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Night at the Museum 2 Wii Review

20/06/2010 Thinking Story Gamer Review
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Night at the Museum 2 Nintendo Wii

Night at the Museum 2

Format:
Nintendo Wii

Genre:
Adventuring

Style:
Thirdperson

Buy/Support:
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Further reading, films and books that create similar stories:

Night at the Museum 2 Wii is an inoffensive fantasy action romp that is suitably cinematic in places, but lacks the flavour or humour to really bring it to life.

Ben Stiller's Night at the Museum films are, I gather (I haven't seen them), family-friendly comedy blockbusters. It's not really a natural genre to transfers to games, to be honest: sight gags and celebrity cameos don't really transfer well to stilted cut-scenes animated in a faux-Pixar style.

At least the game feels suitably Hollywood slick. Stiller voices the character of Larry, which makes the game feel less like a cheap cash-in, and the game as a whole feels well crafted and polished. The character designs are nicely stylised, and the environments big and colourful. The world of the game feels suitably jolly and adventurous.

My lack of foreknowledge of the films wasn't really a problem, as on taking on the role of Larry I was pretty much told what to do every couple of seconds throughout the game. It's a very simple exploration-based adventure, with plenty of pick-ups and collectibles, well-suited to the Wii - especially when I used Larry's magic torch, which can be waved with the wiimote.

Wandering around finding all the pick-ups tickled the obsessive-compulsive streak in my gamer-brain well enough, but my enthusiasm was dampened by the game's constant insistence on nagging me to get back on track, with constant dialogue and text prompts telling me what to do next. It felt like Night in the Museum 2 was so desperate to avoid me failing or getting lost, that it didn't leave any room for me to actually think.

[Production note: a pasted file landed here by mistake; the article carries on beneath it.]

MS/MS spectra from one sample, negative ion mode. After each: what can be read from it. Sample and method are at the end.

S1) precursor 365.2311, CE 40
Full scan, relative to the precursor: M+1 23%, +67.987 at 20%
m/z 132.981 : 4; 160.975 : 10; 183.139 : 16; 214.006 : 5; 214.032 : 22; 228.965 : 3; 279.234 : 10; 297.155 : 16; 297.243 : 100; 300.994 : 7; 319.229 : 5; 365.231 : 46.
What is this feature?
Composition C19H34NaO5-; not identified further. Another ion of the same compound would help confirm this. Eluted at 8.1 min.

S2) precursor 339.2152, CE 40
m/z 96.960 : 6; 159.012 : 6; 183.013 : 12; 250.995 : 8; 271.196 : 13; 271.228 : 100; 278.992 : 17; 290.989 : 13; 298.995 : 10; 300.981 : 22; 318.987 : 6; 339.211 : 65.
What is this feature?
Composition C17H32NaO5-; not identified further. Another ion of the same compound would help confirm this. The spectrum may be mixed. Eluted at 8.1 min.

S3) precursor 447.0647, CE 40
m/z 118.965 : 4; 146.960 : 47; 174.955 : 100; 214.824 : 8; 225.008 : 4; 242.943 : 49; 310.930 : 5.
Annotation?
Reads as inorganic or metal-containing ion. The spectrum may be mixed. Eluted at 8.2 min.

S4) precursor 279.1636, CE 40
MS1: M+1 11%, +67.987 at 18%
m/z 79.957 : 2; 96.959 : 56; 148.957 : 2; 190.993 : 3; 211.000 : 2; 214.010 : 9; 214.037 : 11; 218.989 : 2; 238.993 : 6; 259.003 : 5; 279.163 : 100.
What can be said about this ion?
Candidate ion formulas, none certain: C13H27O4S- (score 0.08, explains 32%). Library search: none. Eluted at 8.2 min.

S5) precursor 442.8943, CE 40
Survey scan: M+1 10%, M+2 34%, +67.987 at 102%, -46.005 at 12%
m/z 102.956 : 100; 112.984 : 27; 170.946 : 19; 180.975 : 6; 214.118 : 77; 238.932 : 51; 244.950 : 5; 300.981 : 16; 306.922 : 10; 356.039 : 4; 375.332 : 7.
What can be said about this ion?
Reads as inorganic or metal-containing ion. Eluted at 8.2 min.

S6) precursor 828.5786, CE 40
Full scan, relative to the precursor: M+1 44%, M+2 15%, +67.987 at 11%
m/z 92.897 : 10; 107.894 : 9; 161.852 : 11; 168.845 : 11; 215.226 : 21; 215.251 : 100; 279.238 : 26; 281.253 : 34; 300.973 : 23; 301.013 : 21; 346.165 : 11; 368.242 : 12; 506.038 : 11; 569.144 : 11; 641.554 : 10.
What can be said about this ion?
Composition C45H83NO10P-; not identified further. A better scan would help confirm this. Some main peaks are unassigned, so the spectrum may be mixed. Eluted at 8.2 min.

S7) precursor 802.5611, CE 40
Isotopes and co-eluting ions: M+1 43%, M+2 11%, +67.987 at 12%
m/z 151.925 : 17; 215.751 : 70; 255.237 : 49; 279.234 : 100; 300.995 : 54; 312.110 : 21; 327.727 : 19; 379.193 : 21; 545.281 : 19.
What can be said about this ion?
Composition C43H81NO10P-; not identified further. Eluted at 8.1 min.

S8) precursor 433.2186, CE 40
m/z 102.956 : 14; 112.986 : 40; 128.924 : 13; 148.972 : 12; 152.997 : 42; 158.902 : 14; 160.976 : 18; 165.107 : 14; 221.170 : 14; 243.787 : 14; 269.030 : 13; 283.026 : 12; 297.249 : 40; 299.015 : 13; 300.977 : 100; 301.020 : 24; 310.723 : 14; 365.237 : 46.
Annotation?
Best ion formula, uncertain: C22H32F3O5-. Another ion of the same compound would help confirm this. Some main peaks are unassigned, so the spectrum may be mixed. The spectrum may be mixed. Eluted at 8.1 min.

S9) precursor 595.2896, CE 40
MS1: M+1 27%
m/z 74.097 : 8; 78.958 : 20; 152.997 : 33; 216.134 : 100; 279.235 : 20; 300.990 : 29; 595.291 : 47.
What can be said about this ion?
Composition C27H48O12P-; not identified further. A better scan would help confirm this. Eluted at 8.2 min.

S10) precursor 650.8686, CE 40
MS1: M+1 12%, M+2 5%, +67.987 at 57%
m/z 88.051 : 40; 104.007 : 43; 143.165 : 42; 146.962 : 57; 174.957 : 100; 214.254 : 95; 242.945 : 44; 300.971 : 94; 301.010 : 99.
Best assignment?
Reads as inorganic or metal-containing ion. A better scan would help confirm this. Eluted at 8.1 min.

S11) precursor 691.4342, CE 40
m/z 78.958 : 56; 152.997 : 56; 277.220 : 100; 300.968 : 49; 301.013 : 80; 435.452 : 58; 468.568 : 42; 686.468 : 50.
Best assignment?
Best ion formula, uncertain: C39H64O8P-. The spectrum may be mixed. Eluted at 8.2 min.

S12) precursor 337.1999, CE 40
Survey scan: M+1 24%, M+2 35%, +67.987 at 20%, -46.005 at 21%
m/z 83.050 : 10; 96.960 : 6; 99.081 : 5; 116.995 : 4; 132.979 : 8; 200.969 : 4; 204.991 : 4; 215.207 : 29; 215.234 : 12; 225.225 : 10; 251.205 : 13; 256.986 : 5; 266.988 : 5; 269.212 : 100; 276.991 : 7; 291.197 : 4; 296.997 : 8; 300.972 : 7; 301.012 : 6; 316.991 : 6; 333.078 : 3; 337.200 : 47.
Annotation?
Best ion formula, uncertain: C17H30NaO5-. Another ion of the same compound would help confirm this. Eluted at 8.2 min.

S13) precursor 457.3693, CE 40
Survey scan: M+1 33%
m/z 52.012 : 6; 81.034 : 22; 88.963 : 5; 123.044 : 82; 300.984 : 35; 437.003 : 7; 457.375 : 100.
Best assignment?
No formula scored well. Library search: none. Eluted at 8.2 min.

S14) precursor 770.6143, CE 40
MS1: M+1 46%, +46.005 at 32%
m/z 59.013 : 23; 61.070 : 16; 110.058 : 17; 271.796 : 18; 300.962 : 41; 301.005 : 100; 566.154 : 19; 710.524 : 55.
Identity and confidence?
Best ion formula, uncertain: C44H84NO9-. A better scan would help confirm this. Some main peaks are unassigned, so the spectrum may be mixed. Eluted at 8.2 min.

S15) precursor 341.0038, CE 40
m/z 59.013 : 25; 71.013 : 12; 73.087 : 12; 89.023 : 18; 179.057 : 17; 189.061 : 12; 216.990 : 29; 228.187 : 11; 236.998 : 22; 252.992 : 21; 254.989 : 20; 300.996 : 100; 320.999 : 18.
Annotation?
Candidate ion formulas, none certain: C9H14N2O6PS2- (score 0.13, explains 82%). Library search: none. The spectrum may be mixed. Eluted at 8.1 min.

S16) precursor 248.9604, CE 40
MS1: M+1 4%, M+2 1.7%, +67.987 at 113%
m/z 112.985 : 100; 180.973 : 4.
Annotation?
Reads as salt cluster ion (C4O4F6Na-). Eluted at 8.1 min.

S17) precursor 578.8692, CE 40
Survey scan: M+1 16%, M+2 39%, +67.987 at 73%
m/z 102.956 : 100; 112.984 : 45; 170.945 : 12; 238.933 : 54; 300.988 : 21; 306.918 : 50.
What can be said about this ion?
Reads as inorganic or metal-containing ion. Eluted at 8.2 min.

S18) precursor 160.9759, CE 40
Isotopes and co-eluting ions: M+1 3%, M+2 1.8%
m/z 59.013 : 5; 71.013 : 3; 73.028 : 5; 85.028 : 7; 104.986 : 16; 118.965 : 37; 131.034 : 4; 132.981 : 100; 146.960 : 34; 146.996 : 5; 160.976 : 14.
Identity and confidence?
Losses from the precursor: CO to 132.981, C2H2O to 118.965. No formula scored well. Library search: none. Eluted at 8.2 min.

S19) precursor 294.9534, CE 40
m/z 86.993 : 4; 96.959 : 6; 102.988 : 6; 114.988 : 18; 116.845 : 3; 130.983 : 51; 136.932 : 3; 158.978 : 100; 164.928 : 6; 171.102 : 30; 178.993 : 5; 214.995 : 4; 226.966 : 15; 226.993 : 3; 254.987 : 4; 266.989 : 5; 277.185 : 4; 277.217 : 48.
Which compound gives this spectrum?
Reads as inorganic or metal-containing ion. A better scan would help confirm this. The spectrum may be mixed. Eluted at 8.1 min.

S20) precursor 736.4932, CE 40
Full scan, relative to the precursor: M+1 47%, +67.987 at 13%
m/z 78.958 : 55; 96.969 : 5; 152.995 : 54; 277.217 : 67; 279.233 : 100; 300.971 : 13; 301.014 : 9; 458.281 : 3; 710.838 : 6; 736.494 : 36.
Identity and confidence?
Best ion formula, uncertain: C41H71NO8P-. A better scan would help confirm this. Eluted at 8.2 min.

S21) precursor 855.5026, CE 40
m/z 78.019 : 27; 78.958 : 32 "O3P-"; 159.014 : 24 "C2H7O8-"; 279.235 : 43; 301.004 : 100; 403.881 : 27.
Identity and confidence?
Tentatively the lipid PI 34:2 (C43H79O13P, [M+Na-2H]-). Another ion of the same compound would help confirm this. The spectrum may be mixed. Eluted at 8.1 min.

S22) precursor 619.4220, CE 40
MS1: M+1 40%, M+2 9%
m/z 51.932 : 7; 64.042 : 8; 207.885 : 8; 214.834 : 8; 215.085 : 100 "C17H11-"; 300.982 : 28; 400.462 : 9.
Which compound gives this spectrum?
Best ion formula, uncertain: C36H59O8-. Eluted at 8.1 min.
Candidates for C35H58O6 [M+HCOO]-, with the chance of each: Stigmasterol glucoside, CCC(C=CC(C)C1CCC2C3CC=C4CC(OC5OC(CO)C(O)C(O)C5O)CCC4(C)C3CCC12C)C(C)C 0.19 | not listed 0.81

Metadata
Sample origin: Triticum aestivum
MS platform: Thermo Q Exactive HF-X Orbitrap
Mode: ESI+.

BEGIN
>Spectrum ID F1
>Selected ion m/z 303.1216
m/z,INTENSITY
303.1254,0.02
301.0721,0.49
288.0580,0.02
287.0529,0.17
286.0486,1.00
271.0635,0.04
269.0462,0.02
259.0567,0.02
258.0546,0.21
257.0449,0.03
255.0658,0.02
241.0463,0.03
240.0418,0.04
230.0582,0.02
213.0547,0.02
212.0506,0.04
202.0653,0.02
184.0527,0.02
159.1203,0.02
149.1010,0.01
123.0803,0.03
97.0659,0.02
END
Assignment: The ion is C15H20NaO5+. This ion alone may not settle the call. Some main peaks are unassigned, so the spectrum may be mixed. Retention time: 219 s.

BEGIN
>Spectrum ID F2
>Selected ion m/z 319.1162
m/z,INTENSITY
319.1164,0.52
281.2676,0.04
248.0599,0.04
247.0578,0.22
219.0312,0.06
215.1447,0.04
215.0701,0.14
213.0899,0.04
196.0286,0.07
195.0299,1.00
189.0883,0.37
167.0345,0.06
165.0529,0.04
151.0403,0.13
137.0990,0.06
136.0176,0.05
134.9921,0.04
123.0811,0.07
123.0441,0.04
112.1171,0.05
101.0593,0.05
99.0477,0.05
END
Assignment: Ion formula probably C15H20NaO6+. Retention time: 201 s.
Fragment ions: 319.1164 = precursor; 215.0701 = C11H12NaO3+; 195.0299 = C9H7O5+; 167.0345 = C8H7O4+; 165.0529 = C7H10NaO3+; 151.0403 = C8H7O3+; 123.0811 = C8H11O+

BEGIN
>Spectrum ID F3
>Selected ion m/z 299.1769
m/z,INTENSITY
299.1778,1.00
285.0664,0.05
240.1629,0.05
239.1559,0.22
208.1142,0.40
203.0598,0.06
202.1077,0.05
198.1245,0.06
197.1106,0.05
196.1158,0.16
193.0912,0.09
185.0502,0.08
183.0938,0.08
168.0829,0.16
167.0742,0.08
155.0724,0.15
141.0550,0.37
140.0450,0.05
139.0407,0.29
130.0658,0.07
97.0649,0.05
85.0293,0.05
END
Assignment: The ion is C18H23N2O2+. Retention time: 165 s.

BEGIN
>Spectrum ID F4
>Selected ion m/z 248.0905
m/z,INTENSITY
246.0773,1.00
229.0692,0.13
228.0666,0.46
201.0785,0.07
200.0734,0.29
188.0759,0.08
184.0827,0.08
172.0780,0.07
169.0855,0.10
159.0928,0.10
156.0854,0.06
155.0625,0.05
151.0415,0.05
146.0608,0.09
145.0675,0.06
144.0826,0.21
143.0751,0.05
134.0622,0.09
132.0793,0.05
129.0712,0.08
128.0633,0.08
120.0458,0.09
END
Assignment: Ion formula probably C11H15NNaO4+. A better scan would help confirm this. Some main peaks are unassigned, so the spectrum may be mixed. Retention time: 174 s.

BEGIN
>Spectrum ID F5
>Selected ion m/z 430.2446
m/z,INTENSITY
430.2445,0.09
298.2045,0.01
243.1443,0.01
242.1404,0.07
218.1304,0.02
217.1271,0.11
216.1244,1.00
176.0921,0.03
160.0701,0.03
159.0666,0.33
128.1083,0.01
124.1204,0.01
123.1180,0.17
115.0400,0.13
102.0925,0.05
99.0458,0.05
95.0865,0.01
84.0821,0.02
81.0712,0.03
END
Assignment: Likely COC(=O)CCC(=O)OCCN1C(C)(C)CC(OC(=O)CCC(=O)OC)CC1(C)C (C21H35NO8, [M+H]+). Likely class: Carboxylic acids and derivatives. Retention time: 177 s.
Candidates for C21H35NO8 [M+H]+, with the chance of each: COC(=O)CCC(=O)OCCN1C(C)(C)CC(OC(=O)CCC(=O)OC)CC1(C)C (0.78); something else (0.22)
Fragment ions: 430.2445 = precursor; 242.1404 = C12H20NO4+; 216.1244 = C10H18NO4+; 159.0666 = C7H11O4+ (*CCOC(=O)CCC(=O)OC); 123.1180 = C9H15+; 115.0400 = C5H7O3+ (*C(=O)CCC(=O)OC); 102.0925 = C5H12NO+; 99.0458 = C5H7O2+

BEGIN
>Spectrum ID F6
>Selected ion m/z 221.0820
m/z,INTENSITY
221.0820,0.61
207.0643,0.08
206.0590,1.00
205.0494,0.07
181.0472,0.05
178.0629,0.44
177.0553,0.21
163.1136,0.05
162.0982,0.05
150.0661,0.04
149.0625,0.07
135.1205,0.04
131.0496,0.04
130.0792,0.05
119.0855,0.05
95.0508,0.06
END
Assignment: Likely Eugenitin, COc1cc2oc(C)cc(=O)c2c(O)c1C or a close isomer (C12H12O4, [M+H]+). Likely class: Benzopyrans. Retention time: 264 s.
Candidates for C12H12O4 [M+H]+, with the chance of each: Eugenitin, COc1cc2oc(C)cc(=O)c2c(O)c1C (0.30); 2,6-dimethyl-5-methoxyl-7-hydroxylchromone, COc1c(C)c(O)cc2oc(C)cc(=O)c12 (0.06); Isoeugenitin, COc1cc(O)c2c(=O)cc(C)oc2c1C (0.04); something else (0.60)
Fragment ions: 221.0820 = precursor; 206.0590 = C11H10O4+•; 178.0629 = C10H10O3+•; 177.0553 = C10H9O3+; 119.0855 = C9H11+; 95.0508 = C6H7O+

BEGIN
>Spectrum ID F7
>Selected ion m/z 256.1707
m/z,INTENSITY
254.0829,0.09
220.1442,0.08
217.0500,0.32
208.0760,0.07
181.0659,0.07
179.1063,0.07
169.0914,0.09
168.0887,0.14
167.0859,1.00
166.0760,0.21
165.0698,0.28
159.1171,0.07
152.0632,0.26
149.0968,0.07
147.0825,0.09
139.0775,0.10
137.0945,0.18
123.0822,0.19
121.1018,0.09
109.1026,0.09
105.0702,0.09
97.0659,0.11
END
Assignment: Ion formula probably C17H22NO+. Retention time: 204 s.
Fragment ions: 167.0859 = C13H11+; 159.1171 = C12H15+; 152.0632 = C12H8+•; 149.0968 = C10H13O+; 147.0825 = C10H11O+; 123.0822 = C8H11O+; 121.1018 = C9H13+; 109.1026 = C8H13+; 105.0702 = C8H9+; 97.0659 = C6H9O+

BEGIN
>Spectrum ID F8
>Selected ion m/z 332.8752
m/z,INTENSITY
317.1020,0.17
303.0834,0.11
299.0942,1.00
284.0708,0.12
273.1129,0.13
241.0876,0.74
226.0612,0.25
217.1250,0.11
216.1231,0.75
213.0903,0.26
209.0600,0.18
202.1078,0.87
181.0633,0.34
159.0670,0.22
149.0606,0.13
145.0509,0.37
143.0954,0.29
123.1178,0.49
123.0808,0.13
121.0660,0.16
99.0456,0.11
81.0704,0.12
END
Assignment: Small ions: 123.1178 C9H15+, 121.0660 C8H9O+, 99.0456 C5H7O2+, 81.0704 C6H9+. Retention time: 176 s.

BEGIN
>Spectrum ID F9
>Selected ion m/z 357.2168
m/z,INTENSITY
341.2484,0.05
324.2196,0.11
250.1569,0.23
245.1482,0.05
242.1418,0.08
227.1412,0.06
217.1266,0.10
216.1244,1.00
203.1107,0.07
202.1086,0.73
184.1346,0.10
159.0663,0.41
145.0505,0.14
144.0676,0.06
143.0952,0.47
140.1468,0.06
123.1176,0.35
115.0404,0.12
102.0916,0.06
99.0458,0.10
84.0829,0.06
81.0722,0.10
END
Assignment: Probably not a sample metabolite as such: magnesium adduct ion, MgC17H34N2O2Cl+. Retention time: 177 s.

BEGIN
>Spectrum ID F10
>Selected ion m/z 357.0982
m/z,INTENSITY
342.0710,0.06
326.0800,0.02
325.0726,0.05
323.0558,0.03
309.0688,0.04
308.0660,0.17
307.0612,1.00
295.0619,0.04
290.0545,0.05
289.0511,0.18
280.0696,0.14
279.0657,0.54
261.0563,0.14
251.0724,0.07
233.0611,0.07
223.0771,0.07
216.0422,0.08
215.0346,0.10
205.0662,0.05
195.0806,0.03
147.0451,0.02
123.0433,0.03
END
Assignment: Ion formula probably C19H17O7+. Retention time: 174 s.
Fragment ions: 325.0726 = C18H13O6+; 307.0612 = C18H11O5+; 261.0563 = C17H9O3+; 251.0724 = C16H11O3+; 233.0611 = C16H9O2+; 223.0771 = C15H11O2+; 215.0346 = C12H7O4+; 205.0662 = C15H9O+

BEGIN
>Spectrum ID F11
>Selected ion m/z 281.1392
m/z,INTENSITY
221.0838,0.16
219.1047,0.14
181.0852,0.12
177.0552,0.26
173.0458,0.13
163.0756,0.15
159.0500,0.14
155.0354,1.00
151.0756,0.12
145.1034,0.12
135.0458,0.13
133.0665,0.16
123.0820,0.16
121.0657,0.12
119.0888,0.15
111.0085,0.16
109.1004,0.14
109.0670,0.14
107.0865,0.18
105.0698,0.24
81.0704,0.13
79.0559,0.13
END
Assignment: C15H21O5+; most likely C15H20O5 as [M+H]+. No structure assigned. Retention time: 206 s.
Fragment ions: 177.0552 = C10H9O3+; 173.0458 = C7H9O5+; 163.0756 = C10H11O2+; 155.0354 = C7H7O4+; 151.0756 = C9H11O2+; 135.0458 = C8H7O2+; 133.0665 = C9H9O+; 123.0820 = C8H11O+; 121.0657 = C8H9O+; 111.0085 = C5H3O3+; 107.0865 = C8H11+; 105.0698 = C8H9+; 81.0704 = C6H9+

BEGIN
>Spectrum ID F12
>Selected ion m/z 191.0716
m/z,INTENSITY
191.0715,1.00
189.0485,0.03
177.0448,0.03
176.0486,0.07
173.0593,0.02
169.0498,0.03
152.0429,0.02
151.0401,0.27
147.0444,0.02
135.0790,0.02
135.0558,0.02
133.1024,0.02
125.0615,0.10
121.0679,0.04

From a story perspective, Night at the Museum 2 didn't give me much to chew on.

That's not to say the game is entirely unchallenging - I was told what to do, but sometimes these instructions were unhelpful or ambiguous, and the options for the magic torch, while clearly explained, could be surprisingly complex to use. Occasionally, the game is bafflingly difficult and obtuse.

From a story perspective, Night at the Museum 2 didn't give me much to chew on. It's clear from the game how the film works - a series of splashy action set-pieces and rapid gags, with colourful characters and a loose, magic-based plot that strings all those bits together.

That's enough for a couple of lightweight hours at the cinema, but it's pretty thin gruel for a videogame that expects you to spend hours with these characters. Yes, most game stories are simplistic, and often daft, but they're strong on motivation, giving the player a reason and an excuse for play. Night at the Museum 2, on the other hand, just drifts between one random thing and another.

This game is a passable distraction, but it's too shallow to be really involving - the jokes aren't funny enough, the characters are caricatures, the dialogue floats along inoffensively, and the game is peppered with historic and scientific 'factoids', sugar-coated bits of trivia that give the game an educational gloss while never accumulating into knowledge.

The jokes aren't funny enough, the characters are caricatures, the dialogue floats along inoffensively.

Night at the Museum 2 may very well work for the converted - if you like the films, you can encounter familiar characters in the game, and play around with Larry's magic torch and keyring.

For fans, that may be enough. As a newcomer to the property, I didn't find much to recommend Larry and his innocuously banal adventures.

Not my idea of a magic time.

Written by Mark Clapham

You can support Mark by buying Night at the Museum 2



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Mark Clapham writes the Story Gamer column.

"I love a good story. Games tell many different stories: the stories told through cut scenes and dialogue, but also the stories that emerge through gameplay, the stories players make for themselves."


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